DETROIT — Most major automakers reported sales increases in October despite losing at least three days of business to the punishing rain and wind from Superstorm Sandy.
Toyota said its sales rose almost 16 percent for the month, while Volkswagen reported another strong month with sales up 22 percent. Chrysler sales rose 10 percent, General Motors was up 5 percent and Ford rose slightly.
Of major automakers, only Nissan reported a decrease, 3.2 percent, as Sandy pounded the Northeast, the company’s top-performing region.
Yet the results show that Americans continue to buy new cars and trucks at a strong pace. Chrysler predicted an annual sales rate of 14.7 million for the U.S. industry in October, making it one of the year’s strongest months. Auto sales ran at an annual rate of 14.3 million through September.
Ford said Sandy probably cost the industry 20,000 to 25,000 sales for the month as buyers in the Northeast hunkered down for the storm at the end of the month.
In past storms, sales were postponed, but they typically recover quickly after people’s lives stabilized, said Ford U.S. sales chief Ken Czubay.
He also said there were a “significant number” of vehicles damaged by flood waters, and that could also boost sales in November. “Typically after the insurance companies come in, people use those proceeds to buy new vehicles, which they need to get back and forth to continue their lives,” Czubay said.
Volkswagen said one-quarter of its dealerships were affected by the storm, but it still delivered its best October in nearly 40 years at just over 34,000 vehicles. Sales were led by the Passat midsize sedan, which was up 66 percent.
Chrysler said it sold 126,000 cars and trucks for the month, led by the Ram pickup, which was up 20 percent, and the Dodge Caravan van, which saw sales rise 49 percent.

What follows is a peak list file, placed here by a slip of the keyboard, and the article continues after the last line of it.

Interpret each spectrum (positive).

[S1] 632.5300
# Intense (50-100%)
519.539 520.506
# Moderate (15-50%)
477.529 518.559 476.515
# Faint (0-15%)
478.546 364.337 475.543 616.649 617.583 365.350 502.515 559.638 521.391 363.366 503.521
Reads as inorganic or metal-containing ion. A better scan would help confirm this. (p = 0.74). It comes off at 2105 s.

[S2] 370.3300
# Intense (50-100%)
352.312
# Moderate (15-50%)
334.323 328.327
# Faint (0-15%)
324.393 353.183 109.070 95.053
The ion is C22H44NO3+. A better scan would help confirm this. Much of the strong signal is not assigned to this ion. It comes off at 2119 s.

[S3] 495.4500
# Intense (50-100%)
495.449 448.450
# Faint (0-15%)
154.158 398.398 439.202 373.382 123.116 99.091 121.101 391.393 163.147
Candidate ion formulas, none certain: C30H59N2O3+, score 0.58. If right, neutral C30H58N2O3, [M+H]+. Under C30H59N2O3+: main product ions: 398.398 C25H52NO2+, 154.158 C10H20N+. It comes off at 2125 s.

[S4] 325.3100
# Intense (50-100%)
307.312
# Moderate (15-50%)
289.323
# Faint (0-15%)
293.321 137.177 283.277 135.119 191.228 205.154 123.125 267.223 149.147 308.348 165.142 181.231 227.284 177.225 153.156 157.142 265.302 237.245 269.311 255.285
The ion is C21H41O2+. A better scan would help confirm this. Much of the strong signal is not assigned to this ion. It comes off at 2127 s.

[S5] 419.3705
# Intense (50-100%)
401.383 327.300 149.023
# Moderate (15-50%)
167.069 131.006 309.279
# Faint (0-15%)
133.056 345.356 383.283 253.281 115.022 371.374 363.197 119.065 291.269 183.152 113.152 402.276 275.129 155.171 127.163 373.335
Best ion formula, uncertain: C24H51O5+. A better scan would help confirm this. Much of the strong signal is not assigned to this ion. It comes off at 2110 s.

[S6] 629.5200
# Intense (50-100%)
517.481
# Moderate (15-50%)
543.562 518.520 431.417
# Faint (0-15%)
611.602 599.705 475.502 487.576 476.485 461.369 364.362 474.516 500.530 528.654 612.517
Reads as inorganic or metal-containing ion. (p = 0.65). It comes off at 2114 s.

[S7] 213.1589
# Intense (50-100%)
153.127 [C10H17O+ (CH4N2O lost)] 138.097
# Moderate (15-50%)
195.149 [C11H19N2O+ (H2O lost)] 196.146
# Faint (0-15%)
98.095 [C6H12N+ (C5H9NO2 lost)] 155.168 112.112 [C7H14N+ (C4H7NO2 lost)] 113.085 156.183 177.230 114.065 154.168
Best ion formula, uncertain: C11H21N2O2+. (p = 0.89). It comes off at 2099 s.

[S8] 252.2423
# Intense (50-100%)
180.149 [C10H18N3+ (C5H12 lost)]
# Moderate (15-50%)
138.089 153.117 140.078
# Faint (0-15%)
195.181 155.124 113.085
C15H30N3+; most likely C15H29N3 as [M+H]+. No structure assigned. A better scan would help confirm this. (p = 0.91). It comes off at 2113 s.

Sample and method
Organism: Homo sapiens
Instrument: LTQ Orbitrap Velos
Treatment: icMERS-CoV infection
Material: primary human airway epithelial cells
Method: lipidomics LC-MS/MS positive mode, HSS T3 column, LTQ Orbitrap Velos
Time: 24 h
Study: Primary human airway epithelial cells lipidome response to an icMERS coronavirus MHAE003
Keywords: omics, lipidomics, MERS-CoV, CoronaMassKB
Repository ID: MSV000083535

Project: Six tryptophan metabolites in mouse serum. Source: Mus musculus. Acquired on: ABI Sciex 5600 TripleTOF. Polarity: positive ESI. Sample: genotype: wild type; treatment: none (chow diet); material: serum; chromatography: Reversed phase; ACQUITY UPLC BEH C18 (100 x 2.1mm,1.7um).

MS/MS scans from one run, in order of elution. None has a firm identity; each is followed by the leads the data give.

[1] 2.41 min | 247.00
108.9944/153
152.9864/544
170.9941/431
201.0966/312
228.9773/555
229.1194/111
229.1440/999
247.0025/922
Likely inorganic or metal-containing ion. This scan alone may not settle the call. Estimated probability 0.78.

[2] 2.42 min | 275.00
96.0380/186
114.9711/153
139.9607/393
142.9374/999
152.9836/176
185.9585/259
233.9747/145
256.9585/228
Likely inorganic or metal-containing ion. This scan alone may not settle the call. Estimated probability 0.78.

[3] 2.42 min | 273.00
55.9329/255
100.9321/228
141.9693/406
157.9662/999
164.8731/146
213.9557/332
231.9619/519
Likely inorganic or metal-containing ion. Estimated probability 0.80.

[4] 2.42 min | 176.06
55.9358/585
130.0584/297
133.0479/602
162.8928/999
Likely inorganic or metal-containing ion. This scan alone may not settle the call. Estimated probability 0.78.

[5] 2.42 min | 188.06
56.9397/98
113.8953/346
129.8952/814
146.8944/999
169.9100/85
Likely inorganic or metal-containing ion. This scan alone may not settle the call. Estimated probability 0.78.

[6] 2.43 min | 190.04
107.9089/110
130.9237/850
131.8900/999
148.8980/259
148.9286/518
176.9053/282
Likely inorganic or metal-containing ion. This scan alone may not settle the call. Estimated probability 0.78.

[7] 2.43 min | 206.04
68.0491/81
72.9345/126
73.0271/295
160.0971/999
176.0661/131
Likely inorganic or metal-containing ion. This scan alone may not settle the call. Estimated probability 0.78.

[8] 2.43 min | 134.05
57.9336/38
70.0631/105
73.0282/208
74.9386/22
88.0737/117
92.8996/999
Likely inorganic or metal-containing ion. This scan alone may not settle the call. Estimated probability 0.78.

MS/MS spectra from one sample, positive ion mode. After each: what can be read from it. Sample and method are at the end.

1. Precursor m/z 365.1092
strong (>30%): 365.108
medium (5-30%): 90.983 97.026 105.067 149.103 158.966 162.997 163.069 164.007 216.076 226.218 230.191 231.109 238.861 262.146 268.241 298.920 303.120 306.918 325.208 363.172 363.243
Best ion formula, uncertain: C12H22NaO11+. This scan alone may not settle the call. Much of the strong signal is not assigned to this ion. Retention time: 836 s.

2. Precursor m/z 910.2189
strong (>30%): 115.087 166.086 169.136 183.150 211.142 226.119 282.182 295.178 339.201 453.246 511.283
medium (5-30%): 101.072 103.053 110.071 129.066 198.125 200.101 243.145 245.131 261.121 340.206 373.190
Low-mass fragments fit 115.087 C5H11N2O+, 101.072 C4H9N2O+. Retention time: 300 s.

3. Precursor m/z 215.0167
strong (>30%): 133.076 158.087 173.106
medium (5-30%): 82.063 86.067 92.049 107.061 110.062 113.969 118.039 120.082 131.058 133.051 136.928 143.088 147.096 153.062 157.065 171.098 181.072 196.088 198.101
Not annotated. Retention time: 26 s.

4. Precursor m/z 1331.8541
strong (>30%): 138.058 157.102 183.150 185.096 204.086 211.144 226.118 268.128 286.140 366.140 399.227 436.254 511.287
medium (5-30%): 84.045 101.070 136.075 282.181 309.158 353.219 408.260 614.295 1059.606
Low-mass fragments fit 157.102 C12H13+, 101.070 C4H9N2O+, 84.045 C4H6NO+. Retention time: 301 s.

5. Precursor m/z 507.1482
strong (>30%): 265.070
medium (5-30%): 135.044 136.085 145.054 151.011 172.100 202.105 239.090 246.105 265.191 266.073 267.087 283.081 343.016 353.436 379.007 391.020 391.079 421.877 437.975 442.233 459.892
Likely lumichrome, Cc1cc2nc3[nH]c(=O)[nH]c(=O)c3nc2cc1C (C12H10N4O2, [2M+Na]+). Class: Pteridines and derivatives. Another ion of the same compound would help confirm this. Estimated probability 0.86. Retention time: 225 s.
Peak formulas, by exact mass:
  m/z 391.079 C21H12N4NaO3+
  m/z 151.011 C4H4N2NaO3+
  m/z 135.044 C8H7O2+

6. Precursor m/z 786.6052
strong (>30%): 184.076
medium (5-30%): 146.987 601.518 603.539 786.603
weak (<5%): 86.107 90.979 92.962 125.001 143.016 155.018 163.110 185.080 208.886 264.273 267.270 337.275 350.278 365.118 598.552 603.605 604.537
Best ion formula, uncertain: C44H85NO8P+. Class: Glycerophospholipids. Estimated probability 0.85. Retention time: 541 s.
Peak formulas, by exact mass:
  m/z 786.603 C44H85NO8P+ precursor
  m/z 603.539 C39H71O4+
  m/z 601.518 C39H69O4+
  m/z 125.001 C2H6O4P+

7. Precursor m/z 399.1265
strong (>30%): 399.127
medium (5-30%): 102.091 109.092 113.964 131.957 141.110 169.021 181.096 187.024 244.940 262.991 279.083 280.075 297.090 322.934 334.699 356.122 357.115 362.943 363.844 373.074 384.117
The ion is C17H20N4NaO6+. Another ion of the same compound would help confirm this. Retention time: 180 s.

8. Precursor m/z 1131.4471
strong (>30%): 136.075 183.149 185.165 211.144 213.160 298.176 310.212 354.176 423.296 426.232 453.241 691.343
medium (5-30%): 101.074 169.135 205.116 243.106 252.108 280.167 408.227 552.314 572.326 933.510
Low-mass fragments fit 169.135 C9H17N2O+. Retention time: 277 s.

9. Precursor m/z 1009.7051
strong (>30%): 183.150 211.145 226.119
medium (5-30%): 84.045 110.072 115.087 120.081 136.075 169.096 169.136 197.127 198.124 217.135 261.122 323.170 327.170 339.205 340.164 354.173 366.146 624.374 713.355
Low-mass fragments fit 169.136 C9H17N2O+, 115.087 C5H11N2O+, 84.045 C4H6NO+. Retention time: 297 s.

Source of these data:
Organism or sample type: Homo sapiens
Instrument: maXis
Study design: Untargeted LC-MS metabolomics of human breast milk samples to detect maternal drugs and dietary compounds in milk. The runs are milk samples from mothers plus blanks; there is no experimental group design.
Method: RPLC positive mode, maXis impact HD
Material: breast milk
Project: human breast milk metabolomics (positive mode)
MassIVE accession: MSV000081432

At Ford, sales increased only 0.4 percent to 168,000 cars and trucks. The company said F-Series pickup trucks, the most popular vehicle in the nation, had their best October in eight years.
At GM, sales rose to nearly 196,000 vehicles for the month, led by the Cruze and Sonic small cars. Cruze sales were up 34 percent, while Sonic sales rose 43 percent.
Toyota said its sales rose to 155,000 vehicles. It will release more data later in the day.
At Nissan, the company said October ended on a down note with Sandy causing major disruption in an area where it has 225 dealers. The company’s Nissan and Infiniti brands sod nearly 80,000 cars and trucks, down from just over 82,000 a year earlier.
Industry analysts were expecting an annual sales rate in October of 14.7 million to 14.9 million, but that was before Sandy hit Monday.
The storm could cut sales by 1 percent to 3 percent, or about 20,000 vehicles, said Jeff Schuster, senior vice president of forecasting for LMC Automotive, an industry consulting firm. Schuster said any lost sales would likely shift to November, boosting totals for that month.
But Chrysler U.S. sales chief Reid Bigland, who doubles as head of the Dodge brand, said in a statement that the company posted its 31st straight month of year-over-year sales growth even with the storm. Chrysler has revamped nearly all of its models in an effort to boost sales.
LMC predicts that all automakers sold about 1.1 million vehicles during October, up 11 percent from a year ago, as the industry continues its slow recovery from the Great Recession.
But Jefferies &Co. analyst Peter Nesvold told investors in a note that Sandy could cost the industry sales of 100,000 cars and trucks in October. He still predicted an annual rate for the month of 14.7 million to 14.9 million, and he raised his full-year forecast to 14.4 million from 14.2 million based on the strong October. Nesvold also said the lost sales should return in November.
U.S. sales have been recovering from a 30-year low of 10.4 million in 2009 when credit froze, unemployment leaped and few people were buying cars. But the numbers are still far short of the recent peak of around 17 million in 2005. Analysts predict the country could reach 15 million in sales next year, which they consider about normal.
Auto sales have been a bright spot in the U.S. economy all year, staying relatively strong despite a mixture of good and bad economic news.